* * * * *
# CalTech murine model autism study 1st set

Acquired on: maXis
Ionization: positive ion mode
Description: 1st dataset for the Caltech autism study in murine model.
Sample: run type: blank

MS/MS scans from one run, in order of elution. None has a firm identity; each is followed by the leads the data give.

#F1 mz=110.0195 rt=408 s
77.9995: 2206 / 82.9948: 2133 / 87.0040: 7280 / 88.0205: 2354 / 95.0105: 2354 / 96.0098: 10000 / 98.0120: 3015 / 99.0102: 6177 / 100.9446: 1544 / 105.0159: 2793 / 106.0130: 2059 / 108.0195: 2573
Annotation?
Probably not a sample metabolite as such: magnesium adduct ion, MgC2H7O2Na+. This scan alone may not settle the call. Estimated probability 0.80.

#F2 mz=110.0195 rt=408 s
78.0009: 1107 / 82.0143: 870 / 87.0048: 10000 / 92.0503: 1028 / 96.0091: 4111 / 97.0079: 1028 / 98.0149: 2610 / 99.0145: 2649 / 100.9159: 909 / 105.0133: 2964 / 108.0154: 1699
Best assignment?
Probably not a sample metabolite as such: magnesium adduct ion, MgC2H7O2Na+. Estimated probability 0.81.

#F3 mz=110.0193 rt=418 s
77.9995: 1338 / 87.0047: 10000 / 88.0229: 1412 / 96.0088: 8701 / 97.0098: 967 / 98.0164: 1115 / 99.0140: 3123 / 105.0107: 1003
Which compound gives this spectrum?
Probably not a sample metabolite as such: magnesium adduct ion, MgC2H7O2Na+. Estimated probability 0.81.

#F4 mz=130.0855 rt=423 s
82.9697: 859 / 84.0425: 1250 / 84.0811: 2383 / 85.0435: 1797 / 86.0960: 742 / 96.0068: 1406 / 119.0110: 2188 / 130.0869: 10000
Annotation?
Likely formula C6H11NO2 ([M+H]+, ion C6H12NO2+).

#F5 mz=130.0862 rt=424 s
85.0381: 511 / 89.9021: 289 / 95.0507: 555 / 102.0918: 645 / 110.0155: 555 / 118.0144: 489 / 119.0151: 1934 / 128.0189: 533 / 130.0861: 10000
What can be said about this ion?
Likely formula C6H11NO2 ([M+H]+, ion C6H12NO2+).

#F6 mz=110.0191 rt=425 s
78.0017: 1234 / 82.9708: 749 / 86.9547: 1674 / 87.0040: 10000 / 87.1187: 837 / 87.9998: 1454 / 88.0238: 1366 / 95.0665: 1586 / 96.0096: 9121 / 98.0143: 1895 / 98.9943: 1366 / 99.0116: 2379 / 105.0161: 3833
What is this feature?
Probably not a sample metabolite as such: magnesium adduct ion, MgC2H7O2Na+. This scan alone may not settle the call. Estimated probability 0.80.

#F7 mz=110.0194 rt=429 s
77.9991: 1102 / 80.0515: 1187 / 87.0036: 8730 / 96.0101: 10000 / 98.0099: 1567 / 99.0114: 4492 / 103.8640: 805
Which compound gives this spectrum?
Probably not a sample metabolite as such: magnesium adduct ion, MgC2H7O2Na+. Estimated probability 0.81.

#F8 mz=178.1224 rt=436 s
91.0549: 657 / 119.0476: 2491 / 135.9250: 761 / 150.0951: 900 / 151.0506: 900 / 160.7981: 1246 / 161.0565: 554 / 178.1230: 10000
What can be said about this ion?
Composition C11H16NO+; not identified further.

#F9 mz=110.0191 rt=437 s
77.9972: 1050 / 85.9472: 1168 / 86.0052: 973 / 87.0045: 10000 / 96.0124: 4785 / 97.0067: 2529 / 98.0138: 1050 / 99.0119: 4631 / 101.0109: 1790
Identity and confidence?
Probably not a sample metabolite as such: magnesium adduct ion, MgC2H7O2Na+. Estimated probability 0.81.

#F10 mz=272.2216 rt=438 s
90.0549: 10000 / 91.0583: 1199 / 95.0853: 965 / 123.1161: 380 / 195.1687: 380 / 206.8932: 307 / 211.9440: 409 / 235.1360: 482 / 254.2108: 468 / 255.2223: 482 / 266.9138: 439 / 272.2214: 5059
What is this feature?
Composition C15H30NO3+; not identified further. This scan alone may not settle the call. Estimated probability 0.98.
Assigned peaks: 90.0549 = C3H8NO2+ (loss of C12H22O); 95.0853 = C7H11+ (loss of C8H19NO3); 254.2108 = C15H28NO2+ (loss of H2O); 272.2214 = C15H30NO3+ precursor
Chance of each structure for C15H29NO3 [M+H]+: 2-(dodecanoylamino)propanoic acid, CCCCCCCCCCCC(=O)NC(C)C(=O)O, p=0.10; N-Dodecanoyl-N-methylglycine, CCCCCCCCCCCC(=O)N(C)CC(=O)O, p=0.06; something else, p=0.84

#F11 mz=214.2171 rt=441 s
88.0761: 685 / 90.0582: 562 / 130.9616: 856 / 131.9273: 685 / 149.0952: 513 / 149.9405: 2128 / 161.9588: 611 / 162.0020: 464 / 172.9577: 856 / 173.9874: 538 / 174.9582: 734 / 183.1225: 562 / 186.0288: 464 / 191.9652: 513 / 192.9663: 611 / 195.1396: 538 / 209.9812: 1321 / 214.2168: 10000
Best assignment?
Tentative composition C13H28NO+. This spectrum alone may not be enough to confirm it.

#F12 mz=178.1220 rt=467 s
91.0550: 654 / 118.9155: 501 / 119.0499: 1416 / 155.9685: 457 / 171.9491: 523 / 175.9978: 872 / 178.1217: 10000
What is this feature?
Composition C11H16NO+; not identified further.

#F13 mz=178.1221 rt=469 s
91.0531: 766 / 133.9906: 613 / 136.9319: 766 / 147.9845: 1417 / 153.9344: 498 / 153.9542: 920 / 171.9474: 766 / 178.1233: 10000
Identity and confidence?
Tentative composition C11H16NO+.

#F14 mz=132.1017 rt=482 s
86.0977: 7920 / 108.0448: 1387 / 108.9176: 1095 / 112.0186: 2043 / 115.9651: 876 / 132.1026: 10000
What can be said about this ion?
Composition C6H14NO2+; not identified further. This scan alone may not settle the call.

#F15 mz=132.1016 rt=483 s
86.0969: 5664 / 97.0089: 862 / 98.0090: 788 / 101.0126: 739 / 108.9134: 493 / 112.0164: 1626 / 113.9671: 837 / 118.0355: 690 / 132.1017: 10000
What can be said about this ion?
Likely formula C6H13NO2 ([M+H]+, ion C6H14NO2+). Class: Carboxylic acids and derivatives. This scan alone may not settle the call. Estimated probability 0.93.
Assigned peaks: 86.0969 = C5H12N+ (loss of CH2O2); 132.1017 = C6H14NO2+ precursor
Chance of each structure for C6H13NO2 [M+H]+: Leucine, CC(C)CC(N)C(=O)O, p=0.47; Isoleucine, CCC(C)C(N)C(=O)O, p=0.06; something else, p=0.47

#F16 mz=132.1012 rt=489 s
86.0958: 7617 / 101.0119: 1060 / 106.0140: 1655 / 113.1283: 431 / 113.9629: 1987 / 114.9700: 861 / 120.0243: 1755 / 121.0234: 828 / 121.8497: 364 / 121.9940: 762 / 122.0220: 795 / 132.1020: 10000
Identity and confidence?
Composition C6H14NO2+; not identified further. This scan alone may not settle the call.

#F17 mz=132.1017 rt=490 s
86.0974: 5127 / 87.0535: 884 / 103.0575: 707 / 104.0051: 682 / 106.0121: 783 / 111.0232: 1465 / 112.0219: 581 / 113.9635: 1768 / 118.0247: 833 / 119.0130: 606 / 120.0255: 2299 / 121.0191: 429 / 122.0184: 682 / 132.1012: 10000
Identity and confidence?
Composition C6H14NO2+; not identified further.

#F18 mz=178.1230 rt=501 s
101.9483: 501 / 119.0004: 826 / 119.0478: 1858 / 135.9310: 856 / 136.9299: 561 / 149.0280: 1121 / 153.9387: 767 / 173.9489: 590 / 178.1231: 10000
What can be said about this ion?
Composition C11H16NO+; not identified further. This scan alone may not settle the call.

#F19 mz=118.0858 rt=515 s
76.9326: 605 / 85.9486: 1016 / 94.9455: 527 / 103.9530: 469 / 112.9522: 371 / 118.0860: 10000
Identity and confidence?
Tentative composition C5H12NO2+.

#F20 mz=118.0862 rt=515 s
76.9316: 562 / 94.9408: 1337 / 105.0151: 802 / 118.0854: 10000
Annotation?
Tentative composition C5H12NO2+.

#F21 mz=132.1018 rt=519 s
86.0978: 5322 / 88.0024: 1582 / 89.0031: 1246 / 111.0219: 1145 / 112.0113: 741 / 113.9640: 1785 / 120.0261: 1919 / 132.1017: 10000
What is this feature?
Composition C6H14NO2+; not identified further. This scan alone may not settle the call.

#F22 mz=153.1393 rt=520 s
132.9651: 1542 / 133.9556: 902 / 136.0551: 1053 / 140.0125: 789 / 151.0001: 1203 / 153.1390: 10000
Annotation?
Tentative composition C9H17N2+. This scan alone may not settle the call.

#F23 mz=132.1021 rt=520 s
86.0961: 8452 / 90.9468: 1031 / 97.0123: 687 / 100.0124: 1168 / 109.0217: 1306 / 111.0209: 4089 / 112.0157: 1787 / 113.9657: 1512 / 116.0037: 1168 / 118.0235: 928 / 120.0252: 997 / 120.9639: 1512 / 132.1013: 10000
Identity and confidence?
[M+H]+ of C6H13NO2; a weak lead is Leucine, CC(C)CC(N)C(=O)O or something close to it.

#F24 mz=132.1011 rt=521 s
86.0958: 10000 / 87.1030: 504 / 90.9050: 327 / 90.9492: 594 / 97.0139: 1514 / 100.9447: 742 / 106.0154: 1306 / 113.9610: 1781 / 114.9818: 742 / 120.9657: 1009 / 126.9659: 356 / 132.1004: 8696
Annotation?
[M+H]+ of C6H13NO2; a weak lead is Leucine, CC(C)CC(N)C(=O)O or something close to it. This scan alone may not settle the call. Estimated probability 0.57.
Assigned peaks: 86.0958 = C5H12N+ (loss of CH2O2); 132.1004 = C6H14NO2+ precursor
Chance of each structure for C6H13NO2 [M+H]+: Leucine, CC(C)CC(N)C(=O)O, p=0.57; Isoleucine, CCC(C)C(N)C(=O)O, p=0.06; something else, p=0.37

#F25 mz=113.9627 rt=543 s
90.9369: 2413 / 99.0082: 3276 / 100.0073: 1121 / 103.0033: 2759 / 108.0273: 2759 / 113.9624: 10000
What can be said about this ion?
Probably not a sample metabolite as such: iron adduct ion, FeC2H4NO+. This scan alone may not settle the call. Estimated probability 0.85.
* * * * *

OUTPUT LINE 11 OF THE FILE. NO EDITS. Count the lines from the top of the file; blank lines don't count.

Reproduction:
#F2 mz=110.0195 rt=408 s